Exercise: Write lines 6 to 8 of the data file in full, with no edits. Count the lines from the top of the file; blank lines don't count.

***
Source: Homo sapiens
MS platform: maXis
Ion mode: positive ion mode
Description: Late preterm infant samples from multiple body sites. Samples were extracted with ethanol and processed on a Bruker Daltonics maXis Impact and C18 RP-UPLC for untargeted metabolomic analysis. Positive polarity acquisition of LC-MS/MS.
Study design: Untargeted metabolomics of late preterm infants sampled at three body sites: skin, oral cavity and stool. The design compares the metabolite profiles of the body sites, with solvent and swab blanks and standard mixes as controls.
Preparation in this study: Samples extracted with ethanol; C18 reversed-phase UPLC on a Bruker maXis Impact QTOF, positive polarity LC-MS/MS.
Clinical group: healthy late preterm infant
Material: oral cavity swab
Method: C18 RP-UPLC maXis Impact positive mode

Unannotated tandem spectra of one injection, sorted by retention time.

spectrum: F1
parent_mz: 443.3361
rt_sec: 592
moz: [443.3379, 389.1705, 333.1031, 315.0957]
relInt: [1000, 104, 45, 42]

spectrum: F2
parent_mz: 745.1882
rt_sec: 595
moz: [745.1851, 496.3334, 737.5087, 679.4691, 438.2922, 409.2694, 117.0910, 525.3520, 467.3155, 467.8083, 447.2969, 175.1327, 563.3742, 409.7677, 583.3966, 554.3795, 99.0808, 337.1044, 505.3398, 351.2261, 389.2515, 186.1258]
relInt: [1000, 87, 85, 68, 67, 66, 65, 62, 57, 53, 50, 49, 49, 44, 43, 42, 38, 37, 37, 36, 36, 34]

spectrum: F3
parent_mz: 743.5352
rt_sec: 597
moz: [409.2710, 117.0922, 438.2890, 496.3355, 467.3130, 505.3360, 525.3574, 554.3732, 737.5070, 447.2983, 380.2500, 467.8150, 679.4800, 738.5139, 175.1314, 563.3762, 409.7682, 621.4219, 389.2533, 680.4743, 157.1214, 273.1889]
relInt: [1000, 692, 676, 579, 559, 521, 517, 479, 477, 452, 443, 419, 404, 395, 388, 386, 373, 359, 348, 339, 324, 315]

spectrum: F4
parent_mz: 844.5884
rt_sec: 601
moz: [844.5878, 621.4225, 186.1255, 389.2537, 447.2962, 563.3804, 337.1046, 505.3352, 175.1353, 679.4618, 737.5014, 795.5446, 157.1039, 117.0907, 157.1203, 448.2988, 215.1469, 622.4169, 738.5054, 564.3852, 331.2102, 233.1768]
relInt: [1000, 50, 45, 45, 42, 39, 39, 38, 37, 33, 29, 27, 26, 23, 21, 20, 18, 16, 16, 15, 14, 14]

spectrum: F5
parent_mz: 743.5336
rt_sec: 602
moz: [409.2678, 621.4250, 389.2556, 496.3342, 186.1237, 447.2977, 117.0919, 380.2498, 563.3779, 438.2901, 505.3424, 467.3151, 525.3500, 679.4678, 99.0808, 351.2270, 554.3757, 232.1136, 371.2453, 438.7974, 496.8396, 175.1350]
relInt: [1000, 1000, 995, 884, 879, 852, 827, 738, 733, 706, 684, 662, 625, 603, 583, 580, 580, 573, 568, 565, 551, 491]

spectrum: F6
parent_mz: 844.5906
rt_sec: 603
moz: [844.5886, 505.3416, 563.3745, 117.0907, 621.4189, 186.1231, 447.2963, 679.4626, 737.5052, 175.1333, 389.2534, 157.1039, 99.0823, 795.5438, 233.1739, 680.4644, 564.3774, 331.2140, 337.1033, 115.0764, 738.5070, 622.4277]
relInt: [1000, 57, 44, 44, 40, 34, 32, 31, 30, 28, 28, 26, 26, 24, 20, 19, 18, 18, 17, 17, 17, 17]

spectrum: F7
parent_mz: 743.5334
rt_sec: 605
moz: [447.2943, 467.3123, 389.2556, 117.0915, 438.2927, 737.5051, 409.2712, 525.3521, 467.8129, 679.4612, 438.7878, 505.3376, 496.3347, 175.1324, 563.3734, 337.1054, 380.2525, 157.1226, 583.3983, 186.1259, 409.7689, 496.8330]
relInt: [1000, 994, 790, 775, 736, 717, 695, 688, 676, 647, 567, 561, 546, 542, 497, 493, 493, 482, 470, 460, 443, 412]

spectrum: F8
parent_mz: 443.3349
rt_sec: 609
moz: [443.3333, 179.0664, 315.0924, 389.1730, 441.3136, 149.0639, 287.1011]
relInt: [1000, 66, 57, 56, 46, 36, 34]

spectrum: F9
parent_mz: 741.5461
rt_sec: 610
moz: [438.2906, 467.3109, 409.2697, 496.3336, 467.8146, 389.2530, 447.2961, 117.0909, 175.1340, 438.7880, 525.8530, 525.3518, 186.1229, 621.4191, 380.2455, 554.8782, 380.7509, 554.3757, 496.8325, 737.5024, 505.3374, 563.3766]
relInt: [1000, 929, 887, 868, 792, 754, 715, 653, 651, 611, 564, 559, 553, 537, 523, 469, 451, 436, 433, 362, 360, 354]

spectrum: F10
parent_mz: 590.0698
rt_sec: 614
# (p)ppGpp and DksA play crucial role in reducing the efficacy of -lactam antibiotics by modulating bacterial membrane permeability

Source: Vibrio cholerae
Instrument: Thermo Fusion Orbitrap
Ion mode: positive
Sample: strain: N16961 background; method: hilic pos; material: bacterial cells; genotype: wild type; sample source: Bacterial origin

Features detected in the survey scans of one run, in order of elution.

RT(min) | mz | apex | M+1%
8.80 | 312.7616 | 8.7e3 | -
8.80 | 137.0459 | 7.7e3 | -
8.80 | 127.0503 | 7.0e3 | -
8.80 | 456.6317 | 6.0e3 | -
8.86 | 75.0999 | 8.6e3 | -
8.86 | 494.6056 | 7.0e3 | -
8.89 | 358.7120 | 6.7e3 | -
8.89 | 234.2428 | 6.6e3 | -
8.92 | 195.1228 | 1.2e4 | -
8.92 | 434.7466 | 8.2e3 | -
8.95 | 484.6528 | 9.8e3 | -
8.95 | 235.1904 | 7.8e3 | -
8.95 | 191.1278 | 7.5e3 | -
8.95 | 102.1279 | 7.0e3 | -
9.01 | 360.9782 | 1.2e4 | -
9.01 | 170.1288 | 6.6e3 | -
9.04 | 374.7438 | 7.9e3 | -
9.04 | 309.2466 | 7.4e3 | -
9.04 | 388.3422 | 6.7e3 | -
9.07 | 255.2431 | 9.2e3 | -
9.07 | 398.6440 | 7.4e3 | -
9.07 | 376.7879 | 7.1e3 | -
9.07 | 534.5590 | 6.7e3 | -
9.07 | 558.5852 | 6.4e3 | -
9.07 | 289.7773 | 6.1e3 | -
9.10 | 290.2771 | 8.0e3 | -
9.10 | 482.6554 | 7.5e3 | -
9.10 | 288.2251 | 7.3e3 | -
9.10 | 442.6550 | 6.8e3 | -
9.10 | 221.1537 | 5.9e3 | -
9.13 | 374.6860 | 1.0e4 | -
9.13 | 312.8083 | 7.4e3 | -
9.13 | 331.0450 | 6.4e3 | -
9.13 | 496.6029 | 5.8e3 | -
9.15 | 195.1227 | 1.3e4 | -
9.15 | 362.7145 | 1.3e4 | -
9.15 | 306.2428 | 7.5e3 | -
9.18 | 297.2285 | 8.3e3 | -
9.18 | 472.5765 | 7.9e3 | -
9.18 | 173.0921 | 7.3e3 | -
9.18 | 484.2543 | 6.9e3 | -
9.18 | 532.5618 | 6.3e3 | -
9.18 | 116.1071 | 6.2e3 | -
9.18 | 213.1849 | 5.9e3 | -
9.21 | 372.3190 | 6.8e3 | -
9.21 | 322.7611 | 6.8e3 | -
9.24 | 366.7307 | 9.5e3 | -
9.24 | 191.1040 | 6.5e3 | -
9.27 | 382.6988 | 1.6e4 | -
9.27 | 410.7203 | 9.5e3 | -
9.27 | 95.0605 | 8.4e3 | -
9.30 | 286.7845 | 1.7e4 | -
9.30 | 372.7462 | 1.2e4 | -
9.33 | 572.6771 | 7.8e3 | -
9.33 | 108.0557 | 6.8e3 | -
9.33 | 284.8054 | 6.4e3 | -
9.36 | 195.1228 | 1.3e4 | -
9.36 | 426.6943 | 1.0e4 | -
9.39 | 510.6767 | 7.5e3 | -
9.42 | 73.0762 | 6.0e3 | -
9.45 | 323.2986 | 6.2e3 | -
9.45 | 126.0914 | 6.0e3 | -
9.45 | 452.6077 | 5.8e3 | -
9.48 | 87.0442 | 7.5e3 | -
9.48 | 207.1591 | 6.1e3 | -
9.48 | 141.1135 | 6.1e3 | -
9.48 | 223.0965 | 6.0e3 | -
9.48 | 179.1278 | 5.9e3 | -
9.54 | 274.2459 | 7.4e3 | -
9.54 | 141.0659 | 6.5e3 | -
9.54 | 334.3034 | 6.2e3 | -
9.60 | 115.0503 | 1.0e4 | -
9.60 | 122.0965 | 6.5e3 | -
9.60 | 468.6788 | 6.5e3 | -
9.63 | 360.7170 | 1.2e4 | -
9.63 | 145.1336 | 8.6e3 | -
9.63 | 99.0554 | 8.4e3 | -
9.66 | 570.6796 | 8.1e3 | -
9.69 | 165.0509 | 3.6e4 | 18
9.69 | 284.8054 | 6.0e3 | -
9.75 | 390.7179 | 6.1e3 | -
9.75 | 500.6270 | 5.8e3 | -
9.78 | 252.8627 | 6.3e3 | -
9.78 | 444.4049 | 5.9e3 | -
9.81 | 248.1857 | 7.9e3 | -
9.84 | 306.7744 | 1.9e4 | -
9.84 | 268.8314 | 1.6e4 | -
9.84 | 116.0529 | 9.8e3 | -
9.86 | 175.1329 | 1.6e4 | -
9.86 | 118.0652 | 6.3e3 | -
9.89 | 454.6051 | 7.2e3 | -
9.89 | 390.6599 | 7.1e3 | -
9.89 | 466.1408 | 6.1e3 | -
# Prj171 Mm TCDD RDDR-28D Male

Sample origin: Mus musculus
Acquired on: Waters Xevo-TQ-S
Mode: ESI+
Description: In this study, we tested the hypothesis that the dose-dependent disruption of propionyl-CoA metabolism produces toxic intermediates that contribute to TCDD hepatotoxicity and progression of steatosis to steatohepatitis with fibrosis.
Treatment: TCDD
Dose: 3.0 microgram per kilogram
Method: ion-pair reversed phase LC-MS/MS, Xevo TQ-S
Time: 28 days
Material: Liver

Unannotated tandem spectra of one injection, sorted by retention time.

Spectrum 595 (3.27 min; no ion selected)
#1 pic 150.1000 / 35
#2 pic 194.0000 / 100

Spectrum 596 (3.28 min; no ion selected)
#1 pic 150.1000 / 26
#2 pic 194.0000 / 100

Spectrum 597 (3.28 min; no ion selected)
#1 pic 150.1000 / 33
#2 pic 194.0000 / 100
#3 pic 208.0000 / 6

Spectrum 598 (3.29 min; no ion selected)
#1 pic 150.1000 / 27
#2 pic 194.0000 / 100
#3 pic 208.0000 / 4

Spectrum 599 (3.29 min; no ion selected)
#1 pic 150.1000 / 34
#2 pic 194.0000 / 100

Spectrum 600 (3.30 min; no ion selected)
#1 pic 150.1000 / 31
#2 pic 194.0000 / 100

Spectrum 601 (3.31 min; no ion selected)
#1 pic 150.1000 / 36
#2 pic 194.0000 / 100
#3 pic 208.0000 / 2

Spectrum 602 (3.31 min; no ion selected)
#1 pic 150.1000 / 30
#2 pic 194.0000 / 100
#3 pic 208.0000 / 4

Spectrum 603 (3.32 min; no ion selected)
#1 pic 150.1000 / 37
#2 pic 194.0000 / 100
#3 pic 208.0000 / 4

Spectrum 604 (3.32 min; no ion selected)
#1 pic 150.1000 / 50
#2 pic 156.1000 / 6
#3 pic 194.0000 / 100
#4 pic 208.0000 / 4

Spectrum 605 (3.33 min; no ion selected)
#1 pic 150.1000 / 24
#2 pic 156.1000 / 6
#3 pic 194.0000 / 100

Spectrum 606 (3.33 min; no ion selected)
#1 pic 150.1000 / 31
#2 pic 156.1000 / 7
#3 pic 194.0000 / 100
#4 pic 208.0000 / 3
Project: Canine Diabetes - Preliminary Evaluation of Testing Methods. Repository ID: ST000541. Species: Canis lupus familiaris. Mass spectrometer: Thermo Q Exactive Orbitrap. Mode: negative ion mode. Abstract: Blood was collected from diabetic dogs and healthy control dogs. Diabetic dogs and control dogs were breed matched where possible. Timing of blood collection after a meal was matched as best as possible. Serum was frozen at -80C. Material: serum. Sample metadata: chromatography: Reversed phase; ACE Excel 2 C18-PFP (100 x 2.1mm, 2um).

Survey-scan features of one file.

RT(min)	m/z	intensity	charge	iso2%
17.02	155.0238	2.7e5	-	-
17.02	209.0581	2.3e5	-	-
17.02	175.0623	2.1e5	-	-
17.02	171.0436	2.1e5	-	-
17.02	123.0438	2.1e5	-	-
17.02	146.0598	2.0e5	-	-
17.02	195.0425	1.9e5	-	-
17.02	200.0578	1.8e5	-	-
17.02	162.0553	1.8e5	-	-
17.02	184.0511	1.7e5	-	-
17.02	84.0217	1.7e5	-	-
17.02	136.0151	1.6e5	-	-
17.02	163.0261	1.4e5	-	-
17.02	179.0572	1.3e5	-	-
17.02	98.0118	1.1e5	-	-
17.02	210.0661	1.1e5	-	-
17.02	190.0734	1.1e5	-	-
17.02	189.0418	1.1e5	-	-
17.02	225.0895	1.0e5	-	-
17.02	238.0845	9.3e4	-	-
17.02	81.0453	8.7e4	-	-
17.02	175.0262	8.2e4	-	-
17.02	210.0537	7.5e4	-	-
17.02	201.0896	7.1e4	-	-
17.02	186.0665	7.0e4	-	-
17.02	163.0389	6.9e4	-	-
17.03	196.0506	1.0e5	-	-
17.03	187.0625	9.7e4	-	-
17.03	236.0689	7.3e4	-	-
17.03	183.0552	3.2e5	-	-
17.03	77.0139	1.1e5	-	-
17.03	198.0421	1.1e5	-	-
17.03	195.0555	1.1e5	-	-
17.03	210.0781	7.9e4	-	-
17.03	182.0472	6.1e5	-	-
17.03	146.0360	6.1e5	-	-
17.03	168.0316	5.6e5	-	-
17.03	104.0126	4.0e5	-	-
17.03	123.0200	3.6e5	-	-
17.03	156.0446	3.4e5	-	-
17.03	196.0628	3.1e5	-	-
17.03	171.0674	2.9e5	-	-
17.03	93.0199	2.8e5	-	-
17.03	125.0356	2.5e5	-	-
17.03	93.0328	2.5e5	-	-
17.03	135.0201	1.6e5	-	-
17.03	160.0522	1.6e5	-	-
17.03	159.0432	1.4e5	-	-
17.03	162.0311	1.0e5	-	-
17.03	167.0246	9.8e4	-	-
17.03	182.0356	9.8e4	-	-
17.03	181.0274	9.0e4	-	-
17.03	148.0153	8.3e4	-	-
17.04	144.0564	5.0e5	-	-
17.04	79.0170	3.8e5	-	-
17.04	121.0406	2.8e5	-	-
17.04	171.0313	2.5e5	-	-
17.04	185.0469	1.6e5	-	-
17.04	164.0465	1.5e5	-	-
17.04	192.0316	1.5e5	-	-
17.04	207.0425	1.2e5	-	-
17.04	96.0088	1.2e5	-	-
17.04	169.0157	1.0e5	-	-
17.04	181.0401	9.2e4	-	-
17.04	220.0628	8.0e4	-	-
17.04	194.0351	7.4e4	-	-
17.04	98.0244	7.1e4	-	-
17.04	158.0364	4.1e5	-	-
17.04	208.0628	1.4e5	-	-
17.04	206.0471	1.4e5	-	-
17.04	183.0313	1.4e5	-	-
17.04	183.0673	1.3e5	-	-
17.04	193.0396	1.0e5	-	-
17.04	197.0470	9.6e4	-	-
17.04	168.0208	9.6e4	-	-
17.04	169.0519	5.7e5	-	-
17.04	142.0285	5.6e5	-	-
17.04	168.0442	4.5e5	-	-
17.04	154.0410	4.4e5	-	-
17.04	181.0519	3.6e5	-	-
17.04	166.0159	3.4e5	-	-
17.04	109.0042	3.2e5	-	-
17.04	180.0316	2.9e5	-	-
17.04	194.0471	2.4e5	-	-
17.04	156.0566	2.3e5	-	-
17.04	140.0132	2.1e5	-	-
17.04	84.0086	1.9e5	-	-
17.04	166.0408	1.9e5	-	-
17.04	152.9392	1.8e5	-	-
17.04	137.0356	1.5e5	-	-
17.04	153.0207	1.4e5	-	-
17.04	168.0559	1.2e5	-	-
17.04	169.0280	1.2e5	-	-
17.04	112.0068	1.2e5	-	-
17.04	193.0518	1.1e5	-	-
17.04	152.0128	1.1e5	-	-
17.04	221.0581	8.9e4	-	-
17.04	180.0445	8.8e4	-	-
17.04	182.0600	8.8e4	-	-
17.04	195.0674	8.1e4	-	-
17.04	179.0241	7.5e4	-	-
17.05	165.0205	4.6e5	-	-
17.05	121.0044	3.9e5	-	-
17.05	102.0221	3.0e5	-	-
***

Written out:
Preparation in this study: Samples extracted with ethanol; C18 reversed-phase UPLC on a Bruker maXis Impact QTOF, positive polarity LC-MS/MS.
Clinical group: healthy late preterm infant
Material: oral cavity swab